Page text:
Mahaletchumy Arujanan

Global Coordinator,
International Service for the Acquisition of Agribiotech Applications (ISAAA)


This century is for girls to soar higher and cross all barriers.

What do you do?

I am a science communicator. With training in microbiology, biochemistry and biotechnology, I am able to shape public opinion to understand, appreciate and accept science. This is important to embrace new beneficial technologies, eliminate pseudoscience, develop science-based policies and regulations, inspire young people to pursue STEM, and develop science as an economy driver.

Why did you choose this field?

I was searching for a career since I graduated with my Masters degree 1997. It took me seven years to find my calling. After working for an MNC, international organisation, and local private companies, I finally found my calling at the Malaysian Biotechnology Information Centre (MABIC). I saw a huge void in getting science to the public and key decision makers. I saw how lack of science knowledge influenced bad decision making among the public and policymakers. I saw how science communication is only seen as making science look cool. I also noticed that this field is not a priority and takes a backseat, although it determines the success of research and bringing it to the market. I then decided to do my PhD in science communication and became the 1st to be trained in this field in Malaysia. This led me to many initiatives to bring science to the public and for science-based policy decision. It is still a tough ride as there are no formal training and funding for science communication in many countries.

What do you look at and think, "I wish younger me would have known this was possible"?

I founded the 1st science newspaper in Malaysia, The Petri Dish, I also founded the Asian Short Course on Agribiotechnology, Biosafety and Communication. Co-founded Science Media Centre Malaysia, Developed a structured science communication training module and I am eager to start microcredential course on science communication at a local university. As a international consultant for UN FAO's biosafety project in Sri Lanka, I developed their national biosafety communication strategy. I wish I knew about science communication much earlier and wish I did my PhD earlier so I had more time to accomplish many more things in this field.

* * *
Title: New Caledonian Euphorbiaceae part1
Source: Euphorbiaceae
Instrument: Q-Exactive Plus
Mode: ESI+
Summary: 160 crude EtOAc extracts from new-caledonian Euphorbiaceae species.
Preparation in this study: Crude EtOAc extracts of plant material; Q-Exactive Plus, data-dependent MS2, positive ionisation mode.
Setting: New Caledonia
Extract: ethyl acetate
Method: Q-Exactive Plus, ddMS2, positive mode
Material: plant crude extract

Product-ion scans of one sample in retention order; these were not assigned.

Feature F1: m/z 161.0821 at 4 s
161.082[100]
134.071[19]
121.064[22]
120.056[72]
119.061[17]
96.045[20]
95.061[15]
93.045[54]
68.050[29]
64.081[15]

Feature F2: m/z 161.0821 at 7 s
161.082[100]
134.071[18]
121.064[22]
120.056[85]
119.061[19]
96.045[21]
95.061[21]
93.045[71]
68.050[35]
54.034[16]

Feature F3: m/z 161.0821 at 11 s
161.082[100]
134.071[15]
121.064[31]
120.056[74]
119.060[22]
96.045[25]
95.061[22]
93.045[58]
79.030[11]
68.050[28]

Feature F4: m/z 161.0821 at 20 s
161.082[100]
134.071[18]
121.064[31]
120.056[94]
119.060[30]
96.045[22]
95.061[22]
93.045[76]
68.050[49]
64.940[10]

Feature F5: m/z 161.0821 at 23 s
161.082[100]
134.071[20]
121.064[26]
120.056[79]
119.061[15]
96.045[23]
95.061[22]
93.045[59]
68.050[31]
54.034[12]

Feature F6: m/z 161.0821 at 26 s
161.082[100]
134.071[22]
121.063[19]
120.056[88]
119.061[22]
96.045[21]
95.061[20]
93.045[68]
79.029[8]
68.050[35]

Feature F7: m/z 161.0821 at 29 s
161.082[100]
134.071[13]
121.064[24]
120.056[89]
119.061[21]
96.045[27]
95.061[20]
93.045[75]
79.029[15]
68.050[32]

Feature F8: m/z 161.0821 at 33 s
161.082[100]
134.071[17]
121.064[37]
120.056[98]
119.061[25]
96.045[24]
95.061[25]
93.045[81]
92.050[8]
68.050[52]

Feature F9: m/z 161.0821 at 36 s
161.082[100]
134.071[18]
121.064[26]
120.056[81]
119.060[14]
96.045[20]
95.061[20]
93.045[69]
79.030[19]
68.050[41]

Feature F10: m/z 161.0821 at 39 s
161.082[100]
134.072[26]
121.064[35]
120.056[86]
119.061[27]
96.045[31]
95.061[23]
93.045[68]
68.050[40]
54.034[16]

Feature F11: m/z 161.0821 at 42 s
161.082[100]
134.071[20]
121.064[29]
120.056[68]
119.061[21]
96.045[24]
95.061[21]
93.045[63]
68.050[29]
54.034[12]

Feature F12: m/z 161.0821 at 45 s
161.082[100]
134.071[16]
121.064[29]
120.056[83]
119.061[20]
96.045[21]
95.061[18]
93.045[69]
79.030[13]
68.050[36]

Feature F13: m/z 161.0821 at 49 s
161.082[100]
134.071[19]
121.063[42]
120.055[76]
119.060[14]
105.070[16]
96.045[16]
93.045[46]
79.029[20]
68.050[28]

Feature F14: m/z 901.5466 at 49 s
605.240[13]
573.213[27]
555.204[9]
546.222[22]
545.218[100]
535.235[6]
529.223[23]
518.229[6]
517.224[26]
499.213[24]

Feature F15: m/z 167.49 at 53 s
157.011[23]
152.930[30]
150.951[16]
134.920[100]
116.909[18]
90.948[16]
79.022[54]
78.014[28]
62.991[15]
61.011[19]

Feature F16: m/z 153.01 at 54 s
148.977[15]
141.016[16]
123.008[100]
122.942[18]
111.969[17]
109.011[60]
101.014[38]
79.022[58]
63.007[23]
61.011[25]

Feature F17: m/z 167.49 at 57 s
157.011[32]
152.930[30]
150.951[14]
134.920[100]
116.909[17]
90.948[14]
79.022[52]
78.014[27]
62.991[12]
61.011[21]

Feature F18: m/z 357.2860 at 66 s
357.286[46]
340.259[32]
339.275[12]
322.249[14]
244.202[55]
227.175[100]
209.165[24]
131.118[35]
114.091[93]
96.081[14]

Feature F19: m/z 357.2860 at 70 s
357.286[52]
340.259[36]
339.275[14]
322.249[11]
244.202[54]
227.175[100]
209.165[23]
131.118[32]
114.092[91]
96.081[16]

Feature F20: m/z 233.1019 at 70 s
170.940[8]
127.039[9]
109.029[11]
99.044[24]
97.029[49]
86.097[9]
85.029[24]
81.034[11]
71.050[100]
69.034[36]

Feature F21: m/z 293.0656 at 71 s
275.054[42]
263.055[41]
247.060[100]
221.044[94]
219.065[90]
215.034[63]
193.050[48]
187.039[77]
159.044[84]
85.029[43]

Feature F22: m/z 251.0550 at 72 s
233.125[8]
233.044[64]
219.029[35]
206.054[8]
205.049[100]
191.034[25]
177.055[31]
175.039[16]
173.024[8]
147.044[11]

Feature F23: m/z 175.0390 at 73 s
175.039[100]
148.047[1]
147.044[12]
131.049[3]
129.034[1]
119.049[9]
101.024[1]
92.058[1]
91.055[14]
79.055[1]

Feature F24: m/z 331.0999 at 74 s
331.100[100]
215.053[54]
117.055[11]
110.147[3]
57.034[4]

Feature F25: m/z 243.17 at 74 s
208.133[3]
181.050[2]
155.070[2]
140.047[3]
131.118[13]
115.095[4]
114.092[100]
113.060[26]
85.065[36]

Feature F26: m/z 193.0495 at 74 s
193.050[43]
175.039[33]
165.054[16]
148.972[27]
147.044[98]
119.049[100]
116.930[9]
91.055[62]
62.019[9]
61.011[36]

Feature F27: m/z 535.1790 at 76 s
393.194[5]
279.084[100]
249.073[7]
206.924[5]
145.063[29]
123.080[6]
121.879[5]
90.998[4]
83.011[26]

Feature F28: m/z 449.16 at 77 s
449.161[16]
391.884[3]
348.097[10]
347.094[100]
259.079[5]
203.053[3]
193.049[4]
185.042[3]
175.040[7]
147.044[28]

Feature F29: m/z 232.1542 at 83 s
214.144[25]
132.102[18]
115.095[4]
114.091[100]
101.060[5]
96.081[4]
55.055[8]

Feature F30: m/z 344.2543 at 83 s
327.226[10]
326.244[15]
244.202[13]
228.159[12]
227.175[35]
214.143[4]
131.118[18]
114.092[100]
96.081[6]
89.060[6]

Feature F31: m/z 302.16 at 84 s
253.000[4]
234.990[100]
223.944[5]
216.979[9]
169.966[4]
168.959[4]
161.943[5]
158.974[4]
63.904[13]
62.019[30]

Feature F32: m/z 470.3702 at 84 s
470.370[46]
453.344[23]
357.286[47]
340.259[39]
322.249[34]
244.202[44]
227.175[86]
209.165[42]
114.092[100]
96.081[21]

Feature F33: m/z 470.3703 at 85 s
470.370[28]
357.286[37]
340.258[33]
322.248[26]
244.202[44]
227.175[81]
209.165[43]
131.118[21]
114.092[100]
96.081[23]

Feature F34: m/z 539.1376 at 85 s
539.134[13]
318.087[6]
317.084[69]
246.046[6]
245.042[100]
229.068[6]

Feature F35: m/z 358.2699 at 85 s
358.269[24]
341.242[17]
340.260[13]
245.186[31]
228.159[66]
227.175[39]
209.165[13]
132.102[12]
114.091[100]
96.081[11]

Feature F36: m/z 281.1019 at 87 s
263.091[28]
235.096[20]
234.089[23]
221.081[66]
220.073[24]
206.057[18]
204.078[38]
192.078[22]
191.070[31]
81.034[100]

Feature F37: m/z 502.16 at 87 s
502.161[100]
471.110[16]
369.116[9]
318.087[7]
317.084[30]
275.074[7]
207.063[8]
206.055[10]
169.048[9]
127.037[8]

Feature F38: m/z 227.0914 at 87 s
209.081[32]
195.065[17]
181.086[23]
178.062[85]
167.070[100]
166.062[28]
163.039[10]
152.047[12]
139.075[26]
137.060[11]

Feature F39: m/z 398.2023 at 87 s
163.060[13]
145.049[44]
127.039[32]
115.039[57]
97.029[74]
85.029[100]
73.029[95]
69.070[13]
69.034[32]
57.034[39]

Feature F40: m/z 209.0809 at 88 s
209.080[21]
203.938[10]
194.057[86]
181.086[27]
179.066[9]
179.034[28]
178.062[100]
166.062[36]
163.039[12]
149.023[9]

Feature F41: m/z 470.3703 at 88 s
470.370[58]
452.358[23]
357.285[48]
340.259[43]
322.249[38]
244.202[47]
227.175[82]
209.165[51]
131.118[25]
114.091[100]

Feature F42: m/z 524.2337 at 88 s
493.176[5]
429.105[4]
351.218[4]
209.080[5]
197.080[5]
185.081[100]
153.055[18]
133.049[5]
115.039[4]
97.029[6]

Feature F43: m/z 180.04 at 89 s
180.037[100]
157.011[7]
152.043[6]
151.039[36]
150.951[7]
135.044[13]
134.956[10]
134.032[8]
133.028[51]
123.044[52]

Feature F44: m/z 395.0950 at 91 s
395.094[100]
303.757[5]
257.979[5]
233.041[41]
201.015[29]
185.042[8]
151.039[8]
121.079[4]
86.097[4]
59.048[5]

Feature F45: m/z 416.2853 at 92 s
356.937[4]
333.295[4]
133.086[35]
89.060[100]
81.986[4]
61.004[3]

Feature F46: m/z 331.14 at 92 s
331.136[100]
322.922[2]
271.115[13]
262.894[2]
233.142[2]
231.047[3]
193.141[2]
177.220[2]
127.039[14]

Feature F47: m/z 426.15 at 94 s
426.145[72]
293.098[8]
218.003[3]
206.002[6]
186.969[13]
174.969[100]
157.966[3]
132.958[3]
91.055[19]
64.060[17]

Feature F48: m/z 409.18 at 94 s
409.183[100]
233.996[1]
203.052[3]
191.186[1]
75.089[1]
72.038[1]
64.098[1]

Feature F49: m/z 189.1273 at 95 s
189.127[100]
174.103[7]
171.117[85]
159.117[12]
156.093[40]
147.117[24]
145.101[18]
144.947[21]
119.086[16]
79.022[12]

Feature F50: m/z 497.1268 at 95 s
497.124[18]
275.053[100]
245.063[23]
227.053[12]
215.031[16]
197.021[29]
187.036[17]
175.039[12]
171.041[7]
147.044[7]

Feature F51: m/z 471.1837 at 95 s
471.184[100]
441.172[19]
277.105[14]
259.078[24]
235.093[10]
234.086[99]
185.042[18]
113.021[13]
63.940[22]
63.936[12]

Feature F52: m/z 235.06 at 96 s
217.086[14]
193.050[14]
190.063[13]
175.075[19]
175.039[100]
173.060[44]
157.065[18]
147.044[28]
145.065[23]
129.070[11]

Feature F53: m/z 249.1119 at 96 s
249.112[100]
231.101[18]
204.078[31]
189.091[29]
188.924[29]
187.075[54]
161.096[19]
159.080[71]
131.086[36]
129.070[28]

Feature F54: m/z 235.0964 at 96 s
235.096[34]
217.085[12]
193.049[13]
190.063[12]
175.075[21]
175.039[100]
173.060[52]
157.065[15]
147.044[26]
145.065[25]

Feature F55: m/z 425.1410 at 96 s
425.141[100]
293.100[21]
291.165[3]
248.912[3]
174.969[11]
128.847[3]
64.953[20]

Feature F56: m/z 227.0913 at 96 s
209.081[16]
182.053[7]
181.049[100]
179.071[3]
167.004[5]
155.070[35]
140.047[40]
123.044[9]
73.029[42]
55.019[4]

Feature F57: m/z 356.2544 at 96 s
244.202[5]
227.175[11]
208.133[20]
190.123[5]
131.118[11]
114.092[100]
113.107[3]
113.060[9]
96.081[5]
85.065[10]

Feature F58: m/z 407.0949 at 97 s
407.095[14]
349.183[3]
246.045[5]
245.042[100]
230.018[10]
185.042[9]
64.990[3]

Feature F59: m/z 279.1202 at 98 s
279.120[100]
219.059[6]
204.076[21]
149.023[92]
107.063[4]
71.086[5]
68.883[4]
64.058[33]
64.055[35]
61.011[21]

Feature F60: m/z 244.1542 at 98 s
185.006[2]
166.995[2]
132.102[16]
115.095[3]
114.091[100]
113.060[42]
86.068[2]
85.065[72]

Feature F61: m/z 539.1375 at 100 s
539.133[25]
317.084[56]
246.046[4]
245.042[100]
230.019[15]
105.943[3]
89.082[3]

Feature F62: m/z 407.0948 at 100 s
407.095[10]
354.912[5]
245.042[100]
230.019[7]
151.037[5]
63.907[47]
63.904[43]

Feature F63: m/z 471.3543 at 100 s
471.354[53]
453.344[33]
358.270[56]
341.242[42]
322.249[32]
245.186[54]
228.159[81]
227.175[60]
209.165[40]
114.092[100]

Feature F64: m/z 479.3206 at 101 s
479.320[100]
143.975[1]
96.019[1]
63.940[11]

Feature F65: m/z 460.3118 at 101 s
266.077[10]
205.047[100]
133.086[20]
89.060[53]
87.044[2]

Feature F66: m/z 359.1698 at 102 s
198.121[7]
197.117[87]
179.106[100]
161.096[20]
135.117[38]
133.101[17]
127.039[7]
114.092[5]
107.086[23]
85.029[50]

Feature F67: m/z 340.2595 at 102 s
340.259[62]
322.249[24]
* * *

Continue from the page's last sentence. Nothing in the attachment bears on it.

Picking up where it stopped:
Why do you love working in STEM?

STEM is amazing and fascinating. It is the basis of live and universe. Everything we see around us is science from cooking, eating, driving, even sports ans leisure. It gives us all what we need - livelihood, food, leisure, medicine and wellbeing, comfort and answers our curiosity. I wake thinking what more can I do in my field? What else can I leave as my legacy for the future generation? I am excited about my work and field everyday.

Best advice for next generation?

We see global challenges everywhere - diseases, pests, climate change, energy depletion, need to conserve the environment etc. And we read about the Sustainable Development Goals. The field that could offer solutions to all these is STEM. Girls have everything it takes to excel in this. Even in the past when girls were deprived of freedom and education, we have many women who excelled and contributed to many STEM fields. This century is for girls to soar higher and cross all barriers. If women could excel in STEM a century ago, there is nothing stopping us to leave our footprints in STEM and be counted.

Inspo quote / fun fact / role model

“Too many but here is one: You have to learn the rules of the game. And then you have to play better than anyone else.”

NOMINATE a woman in STEM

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